A new vaccine appears to have “completely cleared” the monkey equivalent of HIV from half the primate subjects. Researchers they can use their findings to create a vaccine that does the same in humans.
A promising HIV vaccine developed by researchers at Oregon Health & Science University eradicated the virus that causes AIDS in monkeys, and scientists hope something similar can soon be tested on humans.
AIDS in non-human primates is caused by simian immunodeficiency virus, or SIV, which is similar to HIV but up to 100 times more deadly, BBC News reported. The research showed that half of the monkeys given the vaccine responded to it and were “completely clear” of SIV.
The researchers created the vaccine from a modified version of a common virus called cytomegalovirus (CMV). They said it prompted the monkeys’ white blood cells to seek out and destroy the SIV-infected cells.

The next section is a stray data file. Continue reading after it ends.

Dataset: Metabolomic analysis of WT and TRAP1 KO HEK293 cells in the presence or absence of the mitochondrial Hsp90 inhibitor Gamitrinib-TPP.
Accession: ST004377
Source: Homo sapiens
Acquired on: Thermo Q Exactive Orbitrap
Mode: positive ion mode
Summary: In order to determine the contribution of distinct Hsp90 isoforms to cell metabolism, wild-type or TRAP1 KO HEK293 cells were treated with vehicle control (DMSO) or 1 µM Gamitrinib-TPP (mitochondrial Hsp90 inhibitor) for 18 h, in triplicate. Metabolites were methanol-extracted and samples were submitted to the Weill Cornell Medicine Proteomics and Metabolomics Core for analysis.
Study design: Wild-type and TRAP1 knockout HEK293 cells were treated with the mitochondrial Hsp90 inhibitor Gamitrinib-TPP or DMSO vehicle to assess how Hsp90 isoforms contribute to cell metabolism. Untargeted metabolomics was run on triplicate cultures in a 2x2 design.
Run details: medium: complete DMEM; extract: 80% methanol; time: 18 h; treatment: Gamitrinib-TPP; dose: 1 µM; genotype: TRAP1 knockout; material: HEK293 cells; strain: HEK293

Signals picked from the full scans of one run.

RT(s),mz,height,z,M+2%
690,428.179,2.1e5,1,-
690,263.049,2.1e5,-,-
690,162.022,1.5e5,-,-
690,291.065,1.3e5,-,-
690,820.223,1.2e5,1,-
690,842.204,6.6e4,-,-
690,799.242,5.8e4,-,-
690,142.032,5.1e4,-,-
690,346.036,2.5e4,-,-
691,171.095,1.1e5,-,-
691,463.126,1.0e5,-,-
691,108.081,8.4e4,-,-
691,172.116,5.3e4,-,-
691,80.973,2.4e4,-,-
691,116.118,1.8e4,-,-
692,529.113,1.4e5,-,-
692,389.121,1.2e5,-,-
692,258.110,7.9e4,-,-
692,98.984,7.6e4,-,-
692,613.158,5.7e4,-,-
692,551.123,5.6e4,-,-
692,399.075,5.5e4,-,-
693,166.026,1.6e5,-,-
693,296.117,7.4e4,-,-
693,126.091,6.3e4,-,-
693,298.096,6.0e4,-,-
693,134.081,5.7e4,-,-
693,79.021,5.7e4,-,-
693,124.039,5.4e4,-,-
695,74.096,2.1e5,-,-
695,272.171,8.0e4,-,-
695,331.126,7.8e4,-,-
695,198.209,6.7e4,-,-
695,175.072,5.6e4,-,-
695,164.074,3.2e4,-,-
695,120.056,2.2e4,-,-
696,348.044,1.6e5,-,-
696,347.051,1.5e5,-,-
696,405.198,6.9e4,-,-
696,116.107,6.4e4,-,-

“Through this method we were able to teach the monkey’s body to better ‘prepare its defenses’ to combat the disease,” Louis Picker, associate director of the OHSU Vaccine and Gene Therapy Institute, said in a press release.
The team tried the vaccine on 16 rhesus macaque monkeys and then infected them with SIV about two months later. Seven of the monkeys didn’t make it. In the other nine, the virus started to take hold before the vaccine kicked in.
Eight of the monkeys showed no sign of infection after a year and remained SIV-free three years later. Low levels of the virus did reappear in one of the monkeys, researchers said.
The team then injected blood and lymph cells from the eight apparently cured rhesus macaques into other monkeys. They said none of those monkeys became infected.
Researchers are now investigating why the vaccine only worked on a portion of the monkeys. They also want to see if it will be effective in humans.
“This latest research suggests that certain immune responses elicited by a new vaccine may also have the ability to completely remove HIV from the body,” Picker said.
The results were published online by the journal Nature and will later appear in print.